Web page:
Fear won’t be a factor as Waterford get their licence to thrill
Stephen Bennett sees a newfound confidence as they prepare for semi-final with Kilkenny
Waterford hurler Stephen Bennett at Ballysaggart GAA Club on Wednesday to launch the Bord Gáis Energy Christmas Jumper campaign, with all proceeds going to Focus Ireland to help fight homelessness in the run-up to Christmas. Photograph: Eóin Noonan/Sportsfile
Simple numbers tell a lot about Waterford’s progress to Saturday’s All-Ireland semi-final when they’ve already won more championship matches during the intensity of the pandemic winter than they managed in the previous two summers of round-robin hurling.
That doesn’t just bring progress too, but brings considerable confidence, forward Stephen Bennett the epitome of that so far during their three games against Cork, Limerick and, more recently, Clare, scoring 0-34 in total.
That Waterford came within four points of Limerick in the Munster final certainly surprised some, and while that defeat was a temporary setback, they bounced back with 3-27 against Clare last Saturday evening, after putting up 0-21 against Limerick in the Munster final, and 1-28 to beat Cork in the Munster semi-final.
In their eight round-robin Munster championship matches in 2019 and 2018, Waterford went without a single win; now they’re back in Croke Park for a first championship match since 2017, against Kilkenny, the team they beat for the first time in the qualifiers earlier in 2017 to make the All-Ireland final, eventually losing to Galway.
“Yeah, we’d a very bad last two years, with eight championship matches, and you don’t win one, the confidence wouldn’t be great,” says Bennett, who has also taken charge of the free-taking for Waterford this season.
“So being back in Croke Park is great, yeah. And exciting too, with the few new lads too, that helps. And we’ll see what we can do now against Kilkenny.
“But yeah, Cork in 2017, was the last championship win. Some might think it’s pathetic enough, that all we wanted was one championship win, but once you get that, it’s finished, you can move on. And it was nice to back it up again too.
“When you’re losing like that, 10, 15 points, people think you aren’t training as hard, but you are. It’s more that players are afraid to shoot, or take on their man, maybe playing in their shells I suppose. Once you start winning again, realise you can compete at this level, lads are more excited coming to training, the subs make the fellas better, and you’re going to shoot, go for goals, and enjoy that more.”
Saturday’s showdown at Croke Park (6pm, RTÉ) also marks Waterford’s third game in 13 days, Kilkenny arriving equally confident after their first Leinster title since 2016, hungry like the wolf now for a first All-Ireland since 2015.
If you look back at the Limerick game, maybe we didn’t quite believe it, too many of us didn’t show up for the last five minutes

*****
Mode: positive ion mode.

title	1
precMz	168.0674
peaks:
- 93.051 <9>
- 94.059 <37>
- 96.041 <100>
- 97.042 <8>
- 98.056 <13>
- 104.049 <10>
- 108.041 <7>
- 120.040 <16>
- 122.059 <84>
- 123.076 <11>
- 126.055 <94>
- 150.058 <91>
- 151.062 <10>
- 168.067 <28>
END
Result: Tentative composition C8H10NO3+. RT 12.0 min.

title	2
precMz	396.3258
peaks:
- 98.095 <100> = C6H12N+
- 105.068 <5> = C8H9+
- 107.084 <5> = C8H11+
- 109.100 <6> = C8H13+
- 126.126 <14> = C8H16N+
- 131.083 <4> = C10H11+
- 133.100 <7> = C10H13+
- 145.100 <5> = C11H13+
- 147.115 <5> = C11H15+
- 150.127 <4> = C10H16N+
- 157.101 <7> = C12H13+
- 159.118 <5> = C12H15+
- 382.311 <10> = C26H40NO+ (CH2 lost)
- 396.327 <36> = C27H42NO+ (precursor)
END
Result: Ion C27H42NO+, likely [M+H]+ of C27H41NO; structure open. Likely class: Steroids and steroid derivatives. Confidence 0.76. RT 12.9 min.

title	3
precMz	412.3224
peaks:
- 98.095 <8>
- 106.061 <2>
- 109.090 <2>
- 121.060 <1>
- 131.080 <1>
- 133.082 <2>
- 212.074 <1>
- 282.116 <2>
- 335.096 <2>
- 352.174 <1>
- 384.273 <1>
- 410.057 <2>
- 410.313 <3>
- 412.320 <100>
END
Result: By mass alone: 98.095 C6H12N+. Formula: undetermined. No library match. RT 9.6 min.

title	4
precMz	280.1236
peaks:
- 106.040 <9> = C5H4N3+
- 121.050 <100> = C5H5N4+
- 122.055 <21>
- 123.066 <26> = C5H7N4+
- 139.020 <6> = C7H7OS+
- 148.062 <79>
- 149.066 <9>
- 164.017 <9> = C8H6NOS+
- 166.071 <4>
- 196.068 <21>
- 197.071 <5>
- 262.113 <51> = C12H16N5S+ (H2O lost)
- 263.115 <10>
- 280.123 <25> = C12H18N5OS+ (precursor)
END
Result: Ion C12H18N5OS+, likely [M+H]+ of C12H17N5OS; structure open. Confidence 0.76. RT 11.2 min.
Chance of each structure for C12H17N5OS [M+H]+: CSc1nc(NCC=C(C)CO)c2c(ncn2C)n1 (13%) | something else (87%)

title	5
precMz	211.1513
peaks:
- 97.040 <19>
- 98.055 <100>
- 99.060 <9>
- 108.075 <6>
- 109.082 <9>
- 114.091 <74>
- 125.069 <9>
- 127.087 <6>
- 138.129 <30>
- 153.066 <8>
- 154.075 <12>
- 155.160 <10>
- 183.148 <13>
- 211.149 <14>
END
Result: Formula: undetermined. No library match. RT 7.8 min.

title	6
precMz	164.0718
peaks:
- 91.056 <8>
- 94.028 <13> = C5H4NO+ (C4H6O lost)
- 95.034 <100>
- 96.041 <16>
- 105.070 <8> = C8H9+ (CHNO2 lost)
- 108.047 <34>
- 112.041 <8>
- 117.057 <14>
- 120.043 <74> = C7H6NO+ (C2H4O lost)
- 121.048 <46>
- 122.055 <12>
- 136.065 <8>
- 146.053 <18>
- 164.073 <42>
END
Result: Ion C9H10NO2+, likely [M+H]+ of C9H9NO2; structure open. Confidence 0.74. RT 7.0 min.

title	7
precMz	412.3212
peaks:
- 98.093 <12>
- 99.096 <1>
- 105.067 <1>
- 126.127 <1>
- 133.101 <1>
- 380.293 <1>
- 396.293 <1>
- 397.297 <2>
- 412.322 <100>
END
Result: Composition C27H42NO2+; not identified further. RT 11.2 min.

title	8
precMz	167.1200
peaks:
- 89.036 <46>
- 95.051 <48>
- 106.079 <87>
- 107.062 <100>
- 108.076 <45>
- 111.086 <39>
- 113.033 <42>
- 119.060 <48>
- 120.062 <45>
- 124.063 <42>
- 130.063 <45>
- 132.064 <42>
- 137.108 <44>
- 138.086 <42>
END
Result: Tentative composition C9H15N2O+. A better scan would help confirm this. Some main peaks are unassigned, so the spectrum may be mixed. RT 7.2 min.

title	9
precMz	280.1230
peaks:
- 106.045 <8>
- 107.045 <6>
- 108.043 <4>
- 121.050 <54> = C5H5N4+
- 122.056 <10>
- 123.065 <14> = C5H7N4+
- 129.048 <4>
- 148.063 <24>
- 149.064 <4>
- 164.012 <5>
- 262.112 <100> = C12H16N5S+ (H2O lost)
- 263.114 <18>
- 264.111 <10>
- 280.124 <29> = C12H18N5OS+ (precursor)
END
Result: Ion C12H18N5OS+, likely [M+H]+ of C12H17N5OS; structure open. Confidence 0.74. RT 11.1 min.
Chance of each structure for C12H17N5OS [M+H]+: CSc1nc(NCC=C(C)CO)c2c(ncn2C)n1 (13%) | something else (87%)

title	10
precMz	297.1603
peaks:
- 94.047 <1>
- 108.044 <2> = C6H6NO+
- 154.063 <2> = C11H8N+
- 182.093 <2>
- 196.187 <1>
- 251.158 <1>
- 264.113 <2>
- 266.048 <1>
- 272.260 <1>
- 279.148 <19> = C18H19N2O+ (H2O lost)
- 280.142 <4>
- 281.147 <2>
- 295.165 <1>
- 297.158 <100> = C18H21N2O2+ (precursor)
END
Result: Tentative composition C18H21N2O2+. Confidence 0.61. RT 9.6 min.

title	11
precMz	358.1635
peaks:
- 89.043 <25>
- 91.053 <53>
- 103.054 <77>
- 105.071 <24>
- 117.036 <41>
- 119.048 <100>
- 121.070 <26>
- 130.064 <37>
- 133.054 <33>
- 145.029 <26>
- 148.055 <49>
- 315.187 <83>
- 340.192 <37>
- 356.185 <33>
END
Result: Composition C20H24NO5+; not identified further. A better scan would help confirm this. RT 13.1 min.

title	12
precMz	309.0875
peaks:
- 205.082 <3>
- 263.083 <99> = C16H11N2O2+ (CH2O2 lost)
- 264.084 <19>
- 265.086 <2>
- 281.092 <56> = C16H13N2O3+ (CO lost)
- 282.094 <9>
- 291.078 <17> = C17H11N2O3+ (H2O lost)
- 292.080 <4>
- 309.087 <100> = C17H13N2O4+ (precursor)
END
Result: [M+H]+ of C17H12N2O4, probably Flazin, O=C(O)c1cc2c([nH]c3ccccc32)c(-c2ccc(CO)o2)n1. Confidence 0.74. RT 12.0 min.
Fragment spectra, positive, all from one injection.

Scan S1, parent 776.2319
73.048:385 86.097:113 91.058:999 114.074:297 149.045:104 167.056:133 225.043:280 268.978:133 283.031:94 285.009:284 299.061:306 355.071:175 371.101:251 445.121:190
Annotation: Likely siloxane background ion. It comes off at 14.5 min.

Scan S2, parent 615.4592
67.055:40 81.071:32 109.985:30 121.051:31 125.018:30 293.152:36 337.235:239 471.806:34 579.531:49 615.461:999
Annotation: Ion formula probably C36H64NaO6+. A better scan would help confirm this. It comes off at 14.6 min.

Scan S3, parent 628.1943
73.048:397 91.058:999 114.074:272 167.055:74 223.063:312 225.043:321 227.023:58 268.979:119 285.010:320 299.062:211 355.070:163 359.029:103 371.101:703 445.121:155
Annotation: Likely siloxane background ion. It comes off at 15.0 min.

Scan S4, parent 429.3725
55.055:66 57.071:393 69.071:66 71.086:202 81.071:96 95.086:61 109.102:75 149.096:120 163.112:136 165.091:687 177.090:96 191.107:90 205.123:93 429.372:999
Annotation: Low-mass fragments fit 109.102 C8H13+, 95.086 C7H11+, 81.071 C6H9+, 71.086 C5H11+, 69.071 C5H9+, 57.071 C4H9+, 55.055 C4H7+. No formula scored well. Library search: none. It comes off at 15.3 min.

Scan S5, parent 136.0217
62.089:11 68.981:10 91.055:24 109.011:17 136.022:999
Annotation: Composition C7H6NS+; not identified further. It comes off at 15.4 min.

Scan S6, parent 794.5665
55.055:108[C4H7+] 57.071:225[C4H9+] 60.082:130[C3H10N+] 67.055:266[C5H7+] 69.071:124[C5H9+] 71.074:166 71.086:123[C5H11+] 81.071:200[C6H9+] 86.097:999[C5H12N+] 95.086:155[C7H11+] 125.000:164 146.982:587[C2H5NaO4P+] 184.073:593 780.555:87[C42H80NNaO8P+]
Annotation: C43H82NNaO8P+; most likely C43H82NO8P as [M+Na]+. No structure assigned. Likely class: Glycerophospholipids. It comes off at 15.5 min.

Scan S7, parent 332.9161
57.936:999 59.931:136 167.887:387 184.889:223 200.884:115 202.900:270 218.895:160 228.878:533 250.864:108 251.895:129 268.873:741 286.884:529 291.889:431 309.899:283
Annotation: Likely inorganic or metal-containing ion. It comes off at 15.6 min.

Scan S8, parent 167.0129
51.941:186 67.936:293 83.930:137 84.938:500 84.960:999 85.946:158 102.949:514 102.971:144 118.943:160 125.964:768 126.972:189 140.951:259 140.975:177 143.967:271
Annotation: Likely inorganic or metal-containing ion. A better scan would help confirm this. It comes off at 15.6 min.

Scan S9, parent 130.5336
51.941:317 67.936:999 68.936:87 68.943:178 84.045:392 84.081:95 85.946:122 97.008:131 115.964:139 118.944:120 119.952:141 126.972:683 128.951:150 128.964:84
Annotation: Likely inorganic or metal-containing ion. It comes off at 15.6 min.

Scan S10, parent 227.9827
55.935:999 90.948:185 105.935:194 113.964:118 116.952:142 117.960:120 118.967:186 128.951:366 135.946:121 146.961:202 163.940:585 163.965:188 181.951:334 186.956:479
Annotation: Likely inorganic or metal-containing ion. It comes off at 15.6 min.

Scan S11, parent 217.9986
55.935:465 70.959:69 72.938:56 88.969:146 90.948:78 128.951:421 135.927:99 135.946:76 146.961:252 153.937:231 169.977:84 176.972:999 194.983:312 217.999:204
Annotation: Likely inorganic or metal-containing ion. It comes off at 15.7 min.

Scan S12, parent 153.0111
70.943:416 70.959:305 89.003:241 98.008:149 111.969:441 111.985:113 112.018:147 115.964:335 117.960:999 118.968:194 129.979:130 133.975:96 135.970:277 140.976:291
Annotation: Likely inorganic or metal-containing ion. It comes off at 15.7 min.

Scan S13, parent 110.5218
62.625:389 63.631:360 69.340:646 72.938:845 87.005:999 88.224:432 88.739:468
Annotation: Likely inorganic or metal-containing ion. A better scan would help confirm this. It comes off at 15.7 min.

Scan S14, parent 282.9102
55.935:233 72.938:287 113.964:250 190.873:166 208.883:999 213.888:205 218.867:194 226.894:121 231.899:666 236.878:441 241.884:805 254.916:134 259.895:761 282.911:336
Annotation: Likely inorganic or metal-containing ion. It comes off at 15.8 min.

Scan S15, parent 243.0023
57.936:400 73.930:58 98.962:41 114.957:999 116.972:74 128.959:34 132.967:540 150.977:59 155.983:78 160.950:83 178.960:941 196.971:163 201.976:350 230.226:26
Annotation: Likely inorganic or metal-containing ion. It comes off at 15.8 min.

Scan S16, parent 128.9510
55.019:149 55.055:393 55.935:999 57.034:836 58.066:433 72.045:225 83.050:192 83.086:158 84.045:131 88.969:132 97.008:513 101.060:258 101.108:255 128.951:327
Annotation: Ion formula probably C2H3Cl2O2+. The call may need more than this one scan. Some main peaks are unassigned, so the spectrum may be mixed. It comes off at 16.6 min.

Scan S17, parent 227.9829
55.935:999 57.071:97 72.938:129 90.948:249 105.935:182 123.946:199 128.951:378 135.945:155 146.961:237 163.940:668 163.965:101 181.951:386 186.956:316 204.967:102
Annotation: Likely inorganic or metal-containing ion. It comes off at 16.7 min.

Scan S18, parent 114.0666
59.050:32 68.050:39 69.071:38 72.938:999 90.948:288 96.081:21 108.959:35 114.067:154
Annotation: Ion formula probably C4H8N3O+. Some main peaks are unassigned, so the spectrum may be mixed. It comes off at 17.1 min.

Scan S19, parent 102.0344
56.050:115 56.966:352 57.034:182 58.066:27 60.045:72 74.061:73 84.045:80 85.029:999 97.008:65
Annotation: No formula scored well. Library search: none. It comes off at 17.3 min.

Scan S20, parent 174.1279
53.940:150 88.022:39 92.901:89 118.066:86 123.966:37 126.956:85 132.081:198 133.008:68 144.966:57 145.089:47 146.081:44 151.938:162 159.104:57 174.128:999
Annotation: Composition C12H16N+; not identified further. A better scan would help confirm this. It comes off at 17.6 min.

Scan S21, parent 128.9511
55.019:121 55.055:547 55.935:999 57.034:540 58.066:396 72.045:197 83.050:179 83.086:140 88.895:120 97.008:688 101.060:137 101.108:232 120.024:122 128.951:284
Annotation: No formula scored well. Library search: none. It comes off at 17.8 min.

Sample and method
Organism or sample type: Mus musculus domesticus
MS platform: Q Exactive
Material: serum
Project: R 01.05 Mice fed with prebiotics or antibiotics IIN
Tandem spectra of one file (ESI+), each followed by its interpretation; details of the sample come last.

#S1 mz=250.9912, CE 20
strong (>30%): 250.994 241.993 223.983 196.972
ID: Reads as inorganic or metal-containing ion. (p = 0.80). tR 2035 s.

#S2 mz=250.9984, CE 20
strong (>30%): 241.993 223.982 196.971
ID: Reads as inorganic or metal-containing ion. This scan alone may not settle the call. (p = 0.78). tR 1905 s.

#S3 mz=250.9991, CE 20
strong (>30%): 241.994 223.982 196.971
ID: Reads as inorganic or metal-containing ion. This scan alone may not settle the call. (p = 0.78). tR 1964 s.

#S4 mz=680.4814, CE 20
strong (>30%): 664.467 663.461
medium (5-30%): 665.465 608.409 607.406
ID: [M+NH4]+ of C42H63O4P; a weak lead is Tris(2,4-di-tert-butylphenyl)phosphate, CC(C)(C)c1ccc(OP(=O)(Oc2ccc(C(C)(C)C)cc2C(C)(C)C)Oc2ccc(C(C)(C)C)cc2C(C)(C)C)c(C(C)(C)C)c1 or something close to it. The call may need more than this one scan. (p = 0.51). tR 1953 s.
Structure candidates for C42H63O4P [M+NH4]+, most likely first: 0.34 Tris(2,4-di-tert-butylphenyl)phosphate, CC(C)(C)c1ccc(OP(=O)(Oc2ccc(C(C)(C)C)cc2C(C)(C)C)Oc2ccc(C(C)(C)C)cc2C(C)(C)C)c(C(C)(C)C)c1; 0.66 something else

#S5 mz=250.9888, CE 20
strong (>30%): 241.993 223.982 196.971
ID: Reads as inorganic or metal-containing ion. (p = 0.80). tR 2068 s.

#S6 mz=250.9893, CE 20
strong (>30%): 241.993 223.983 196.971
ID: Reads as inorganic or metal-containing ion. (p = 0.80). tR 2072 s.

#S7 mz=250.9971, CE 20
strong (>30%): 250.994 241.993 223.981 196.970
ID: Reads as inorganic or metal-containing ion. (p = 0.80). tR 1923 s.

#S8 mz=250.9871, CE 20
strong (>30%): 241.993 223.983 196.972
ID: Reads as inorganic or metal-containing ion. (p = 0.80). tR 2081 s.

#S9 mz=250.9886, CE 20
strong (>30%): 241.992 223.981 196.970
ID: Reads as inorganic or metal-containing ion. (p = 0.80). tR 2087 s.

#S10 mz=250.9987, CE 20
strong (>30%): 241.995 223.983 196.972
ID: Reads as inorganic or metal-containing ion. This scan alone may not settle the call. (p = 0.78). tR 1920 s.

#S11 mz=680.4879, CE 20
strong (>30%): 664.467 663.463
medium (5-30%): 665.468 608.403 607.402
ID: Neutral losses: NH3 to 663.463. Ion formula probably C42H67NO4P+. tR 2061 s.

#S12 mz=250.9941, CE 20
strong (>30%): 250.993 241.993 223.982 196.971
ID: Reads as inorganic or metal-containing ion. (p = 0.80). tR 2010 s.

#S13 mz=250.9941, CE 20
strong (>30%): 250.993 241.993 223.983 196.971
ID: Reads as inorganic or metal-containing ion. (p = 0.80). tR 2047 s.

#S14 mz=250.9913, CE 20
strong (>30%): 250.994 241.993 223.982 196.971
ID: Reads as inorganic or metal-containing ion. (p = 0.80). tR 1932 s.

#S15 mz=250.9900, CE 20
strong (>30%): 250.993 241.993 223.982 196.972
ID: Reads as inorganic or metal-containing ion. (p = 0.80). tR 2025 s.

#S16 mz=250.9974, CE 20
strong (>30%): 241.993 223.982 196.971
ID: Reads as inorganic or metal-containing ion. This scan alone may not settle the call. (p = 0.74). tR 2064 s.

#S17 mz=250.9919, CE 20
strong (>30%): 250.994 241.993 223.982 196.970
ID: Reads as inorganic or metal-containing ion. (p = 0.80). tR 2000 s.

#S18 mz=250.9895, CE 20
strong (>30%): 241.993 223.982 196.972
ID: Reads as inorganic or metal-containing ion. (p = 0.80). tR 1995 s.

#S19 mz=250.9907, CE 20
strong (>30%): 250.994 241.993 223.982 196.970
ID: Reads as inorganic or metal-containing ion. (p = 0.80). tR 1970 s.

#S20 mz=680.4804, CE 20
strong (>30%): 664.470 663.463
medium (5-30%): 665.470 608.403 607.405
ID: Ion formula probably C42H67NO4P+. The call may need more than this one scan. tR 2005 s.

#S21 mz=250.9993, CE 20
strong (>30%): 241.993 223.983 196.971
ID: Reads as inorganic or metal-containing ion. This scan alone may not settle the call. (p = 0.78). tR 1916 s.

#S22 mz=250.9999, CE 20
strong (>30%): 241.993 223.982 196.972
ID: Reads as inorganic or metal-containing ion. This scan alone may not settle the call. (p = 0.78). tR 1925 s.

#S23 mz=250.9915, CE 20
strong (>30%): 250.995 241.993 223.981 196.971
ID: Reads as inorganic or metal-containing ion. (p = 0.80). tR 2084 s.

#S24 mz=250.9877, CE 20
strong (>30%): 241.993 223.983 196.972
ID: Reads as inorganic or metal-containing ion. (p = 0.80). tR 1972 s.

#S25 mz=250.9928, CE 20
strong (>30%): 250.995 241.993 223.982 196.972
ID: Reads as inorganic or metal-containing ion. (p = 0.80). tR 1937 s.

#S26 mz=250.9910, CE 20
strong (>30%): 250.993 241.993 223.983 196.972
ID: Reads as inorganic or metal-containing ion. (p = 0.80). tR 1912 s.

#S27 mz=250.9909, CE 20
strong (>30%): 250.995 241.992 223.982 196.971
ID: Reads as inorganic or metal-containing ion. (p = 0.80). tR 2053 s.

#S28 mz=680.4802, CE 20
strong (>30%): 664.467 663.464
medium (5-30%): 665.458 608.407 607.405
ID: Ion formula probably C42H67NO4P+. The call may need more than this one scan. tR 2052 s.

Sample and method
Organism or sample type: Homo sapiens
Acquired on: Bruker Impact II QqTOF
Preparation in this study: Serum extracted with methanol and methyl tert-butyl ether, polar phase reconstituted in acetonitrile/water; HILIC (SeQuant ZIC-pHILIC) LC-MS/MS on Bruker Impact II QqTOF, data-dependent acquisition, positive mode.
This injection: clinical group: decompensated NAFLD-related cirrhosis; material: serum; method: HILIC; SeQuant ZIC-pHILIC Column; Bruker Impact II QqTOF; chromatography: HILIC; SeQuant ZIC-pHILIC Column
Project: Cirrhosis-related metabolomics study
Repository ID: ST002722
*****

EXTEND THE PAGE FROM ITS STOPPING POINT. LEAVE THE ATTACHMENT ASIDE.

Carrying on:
Any fear of fatigue, however, is non-existent, according to Bennett. The local swimming pools where players would normally recover might be closed, but he has his own natural pool just down the road from where he lives near Lismore.
“Yeah, there’s a little river there, by the strand, where you can get into. I’d be down there a load of times, for the first two or three games after a match. That and the foam rolling helps the recovery. All the training is done, to an extent, there’s not a whole lot more you can do. I don’t think that will be a factor for us winning or losing.”
A lot of that newfound confidence has come from new manager Liam Cahill, the Tipperary native coming in this season, and immediately demanding his players take up a licence to shoot and, preferably, to kill.
“What I like about Liam is that he just loves attacking. Whenever you get the back, corner back or corner forward, you just go, and go directly at the goal. And honest mistakes, they say. If you look back at the Limerick game, maybe we didn’t quite believe it, too many of us didn’t show up for the last five minutes, so we still have a lot to work on, definitely.”
Other players such as Jack Fagan, coming originally from Meath, have aided too. “He’s been brilliant, in fairness to him, got his first goal last week, and his confidence must be high.”
Beyond the possible fatigue factor, Waterford’s semi-final record over the years hasn’t been great, but after beating Kilkenny in their last championship meeting in 2017, one thing they won’t have is any fear factor.
“You can’t fear any team, but we did lose a few semi-finals before, and that was a great game, the first time we’d beaten them, but they still have the dangerous players, and we have to be at our very best. It’s about taking your chances when they come.”